The Autobiography of Benjamin Franklin
by Benjamin Franklin
Sir William Keith
Governor Keith is one of the "worst" characters in the book, but even he can't keep Franklin down for long. When he first appears in the text, Keith seems like an awesome mentor. He encourages Franklin, who's just getting started in the business, and he offers to help him get started on his own, writing a letter to Franklin's father on his behalf. Since Franklin's family has been less than supportive of him up to this point – his father pulling him out of school and sticking him in his brother's business, Franklin having to leave the city altogether to find work again – Keith almost appears like a better kind of father figure. Even if he's just acting like a big brother, at first he fools Franklin and us into thinking that he's an improvement. Franklin's happy to go to England based on his advice; he thinks he's lucky to have found such an impressive benefactor so early in his career.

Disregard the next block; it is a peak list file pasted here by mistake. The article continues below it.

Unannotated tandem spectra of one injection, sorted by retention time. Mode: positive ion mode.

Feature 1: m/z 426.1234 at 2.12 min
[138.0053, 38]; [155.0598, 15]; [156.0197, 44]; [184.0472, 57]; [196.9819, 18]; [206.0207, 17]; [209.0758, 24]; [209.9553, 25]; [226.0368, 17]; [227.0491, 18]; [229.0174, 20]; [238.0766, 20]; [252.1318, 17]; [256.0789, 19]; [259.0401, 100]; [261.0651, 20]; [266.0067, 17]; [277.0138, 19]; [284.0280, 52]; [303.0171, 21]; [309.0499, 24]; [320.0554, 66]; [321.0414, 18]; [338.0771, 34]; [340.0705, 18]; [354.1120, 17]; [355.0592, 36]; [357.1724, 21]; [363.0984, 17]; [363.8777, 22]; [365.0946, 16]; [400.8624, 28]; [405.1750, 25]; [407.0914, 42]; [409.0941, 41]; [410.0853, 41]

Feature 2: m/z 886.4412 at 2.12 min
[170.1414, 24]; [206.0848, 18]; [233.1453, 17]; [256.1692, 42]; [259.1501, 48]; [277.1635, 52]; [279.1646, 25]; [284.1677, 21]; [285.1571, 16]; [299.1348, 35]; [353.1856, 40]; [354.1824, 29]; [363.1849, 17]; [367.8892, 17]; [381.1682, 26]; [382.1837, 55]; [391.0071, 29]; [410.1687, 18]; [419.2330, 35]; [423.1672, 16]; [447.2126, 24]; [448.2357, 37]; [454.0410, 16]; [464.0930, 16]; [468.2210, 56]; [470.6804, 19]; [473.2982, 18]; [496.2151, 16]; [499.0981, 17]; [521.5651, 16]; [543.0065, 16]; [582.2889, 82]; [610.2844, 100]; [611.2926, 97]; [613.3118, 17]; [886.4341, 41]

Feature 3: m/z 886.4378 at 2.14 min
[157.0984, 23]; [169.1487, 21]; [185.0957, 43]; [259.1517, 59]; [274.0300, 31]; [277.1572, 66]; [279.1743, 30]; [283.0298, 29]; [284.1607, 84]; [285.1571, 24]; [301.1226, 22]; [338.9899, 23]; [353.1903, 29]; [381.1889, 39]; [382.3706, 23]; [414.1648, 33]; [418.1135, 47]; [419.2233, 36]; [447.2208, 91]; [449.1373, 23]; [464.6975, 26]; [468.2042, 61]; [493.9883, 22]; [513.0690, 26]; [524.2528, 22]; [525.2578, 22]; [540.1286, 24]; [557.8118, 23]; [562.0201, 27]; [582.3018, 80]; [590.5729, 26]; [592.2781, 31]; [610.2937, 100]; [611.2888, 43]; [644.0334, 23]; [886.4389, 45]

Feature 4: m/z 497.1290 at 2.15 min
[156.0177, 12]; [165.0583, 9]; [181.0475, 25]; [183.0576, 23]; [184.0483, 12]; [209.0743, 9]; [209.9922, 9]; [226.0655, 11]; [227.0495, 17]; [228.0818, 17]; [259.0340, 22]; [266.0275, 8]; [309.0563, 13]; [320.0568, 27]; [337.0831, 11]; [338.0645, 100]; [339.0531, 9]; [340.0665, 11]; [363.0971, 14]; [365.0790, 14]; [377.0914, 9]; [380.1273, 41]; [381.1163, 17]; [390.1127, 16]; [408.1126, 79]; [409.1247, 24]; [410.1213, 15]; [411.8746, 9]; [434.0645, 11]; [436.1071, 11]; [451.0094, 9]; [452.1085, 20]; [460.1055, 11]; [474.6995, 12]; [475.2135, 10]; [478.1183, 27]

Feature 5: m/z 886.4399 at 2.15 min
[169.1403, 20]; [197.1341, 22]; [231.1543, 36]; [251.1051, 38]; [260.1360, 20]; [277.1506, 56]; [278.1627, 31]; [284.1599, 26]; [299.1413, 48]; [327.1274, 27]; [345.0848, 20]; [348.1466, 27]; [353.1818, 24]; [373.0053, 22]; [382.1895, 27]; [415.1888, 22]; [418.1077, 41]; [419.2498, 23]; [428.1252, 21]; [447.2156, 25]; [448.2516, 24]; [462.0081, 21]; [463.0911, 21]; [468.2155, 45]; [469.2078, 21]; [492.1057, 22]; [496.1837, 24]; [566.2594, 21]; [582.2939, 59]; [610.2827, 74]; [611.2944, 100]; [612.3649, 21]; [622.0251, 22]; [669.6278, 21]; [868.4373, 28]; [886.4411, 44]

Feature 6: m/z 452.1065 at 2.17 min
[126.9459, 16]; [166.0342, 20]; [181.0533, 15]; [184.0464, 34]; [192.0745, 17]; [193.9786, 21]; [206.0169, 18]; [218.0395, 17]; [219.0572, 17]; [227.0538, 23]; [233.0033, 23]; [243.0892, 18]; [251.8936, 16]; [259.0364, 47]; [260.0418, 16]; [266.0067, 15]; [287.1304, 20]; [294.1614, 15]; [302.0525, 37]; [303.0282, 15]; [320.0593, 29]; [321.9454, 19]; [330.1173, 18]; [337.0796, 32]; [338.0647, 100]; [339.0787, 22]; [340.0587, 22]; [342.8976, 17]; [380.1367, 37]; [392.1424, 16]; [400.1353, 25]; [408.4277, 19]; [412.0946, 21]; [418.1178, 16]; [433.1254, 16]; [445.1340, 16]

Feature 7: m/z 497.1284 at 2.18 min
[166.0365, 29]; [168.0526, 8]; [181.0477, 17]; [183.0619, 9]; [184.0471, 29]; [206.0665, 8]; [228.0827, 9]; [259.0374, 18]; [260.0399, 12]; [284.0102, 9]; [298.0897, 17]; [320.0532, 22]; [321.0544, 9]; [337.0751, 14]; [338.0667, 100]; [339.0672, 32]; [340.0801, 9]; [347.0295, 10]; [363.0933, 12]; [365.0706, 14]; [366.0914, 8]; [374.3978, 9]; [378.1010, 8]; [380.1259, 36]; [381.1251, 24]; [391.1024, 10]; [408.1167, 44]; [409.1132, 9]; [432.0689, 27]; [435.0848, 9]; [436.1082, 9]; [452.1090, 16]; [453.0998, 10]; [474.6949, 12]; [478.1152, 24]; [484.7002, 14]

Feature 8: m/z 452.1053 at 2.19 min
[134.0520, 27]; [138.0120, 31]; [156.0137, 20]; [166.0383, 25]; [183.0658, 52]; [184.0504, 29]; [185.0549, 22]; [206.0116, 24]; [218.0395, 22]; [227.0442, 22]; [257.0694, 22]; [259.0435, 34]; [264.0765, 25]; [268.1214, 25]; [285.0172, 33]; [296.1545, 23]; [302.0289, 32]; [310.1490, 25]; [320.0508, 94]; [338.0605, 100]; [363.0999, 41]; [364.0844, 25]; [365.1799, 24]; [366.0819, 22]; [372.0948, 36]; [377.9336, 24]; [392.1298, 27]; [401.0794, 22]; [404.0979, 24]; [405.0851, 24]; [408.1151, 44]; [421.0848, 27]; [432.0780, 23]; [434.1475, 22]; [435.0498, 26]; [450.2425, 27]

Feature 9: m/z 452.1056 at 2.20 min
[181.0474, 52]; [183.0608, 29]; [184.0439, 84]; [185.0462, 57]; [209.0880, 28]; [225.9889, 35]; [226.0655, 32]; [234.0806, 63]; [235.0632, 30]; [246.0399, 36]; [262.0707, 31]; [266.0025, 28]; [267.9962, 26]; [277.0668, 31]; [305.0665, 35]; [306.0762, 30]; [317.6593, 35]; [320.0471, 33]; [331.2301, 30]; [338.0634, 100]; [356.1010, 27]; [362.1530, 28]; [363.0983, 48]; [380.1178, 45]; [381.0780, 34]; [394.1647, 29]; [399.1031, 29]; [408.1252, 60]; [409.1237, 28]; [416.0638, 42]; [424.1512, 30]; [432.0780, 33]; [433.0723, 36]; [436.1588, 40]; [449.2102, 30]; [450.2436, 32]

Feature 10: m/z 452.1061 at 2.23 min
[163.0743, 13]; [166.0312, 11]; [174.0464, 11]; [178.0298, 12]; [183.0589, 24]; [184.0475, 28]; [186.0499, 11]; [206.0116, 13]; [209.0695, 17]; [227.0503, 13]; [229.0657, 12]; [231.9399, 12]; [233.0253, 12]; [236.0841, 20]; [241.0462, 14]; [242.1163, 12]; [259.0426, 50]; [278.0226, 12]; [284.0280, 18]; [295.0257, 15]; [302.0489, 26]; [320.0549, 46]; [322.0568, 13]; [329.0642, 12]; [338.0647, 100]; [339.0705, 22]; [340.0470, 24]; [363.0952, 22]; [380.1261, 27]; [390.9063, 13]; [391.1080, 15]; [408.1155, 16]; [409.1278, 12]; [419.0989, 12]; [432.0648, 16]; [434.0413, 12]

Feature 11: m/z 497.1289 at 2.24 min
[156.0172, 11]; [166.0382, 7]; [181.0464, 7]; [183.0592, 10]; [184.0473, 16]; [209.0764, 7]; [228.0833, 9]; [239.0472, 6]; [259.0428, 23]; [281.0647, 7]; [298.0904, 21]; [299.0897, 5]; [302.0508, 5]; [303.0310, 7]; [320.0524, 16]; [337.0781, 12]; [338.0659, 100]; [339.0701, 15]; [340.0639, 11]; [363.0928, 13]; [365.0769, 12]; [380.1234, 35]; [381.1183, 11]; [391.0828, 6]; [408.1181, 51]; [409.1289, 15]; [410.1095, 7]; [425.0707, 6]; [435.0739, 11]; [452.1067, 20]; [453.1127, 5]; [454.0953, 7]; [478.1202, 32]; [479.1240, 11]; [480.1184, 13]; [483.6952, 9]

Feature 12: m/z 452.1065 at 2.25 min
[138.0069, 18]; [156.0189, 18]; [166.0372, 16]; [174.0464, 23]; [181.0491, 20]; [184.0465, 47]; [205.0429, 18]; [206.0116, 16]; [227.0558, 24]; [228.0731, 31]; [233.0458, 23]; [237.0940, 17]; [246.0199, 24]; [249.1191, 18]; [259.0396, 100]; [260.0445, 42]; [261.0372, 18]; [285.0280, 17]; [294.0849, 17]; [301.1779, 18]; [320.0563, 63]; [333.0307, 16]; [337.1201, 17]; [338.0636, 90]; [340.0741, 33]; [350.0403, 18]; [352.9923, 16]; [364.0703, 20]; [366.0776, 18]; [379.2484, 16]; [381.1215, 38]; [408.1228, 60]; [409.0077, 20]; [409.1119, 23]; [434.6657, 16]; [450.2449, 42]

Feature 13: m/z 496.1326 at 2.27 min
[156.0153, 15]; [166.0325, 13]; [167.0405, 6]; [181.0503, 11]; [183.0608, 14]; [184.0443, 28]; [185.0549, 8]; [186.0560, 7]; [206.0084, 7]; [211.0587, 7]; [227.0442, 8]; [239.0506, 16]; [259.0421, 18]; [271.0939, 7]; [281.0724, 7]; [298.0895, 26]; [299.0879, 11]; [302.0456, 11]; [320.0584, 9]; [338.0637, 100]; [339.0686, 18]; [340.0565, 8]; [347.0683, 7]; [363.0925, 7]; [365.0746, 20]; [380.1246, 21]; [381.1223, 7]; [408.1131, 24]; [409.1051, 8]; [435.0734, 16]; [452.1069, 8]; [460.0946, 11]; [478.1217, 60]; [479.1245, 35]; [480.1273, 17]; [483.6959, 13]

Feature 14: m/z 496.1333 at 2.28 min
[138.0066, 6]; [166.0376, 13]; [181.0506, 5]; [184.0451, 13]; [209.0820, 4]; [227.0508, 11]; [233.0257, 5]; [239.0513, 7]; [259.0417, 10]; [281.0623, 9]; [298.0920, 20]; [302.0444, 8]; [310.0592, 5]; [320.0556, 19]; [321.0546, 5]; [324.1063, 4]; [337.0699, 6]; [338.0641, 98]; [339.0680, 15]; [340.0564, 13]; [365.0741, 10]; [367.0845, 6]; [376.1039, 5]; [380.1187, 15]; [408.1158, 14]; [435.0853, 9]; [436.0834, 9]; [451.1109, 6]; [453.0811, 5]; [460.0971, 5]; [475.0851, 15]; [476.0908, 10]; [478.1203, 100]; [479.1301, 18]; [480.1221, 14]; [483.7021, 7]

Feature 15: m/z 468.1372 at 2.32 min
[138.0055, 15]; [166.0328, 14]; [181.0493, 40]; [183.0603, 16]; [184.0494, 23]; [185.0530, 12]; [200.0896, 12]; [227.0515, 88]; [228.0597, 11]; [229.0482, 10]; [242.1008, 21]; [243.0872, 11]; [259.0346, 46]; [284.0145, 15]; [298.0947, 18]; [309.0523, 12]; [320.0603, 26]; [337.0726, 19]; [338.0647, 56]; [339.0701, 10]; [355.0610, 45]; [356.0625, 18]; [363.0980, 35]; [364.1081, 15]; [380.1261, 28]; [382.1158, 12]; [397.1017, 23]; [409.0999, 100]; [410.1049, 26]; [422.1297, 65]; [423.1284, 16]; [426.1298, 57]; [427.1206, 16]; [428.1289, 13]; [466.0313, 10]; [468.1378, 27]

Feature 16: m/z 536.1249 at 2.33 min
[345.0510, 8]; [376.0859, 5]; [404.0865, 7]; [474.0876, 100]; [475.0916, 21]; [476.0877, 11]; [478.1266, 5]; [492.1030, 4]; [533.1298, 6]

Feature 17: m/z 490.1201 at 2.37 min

Unfortunately, Keith talks the talk but doesn't walk the walk. Franklin finds out later that Keith doesn't keep his word when he says anything to anyone. He's completely untrustworthy. Instead of being flattered, he should've been wary. Keith makes a habit of declaring promises he can't keep and never paying what he says he would. We wouldn't want to wait on him in a restaurant, that's for sure – forget tipping, he probably wouldn't pay the bill at all. He gets his in the end, though: when Franklin returns from England, he learns that Keith's been replaced as governor, and that's about the last we hear of him.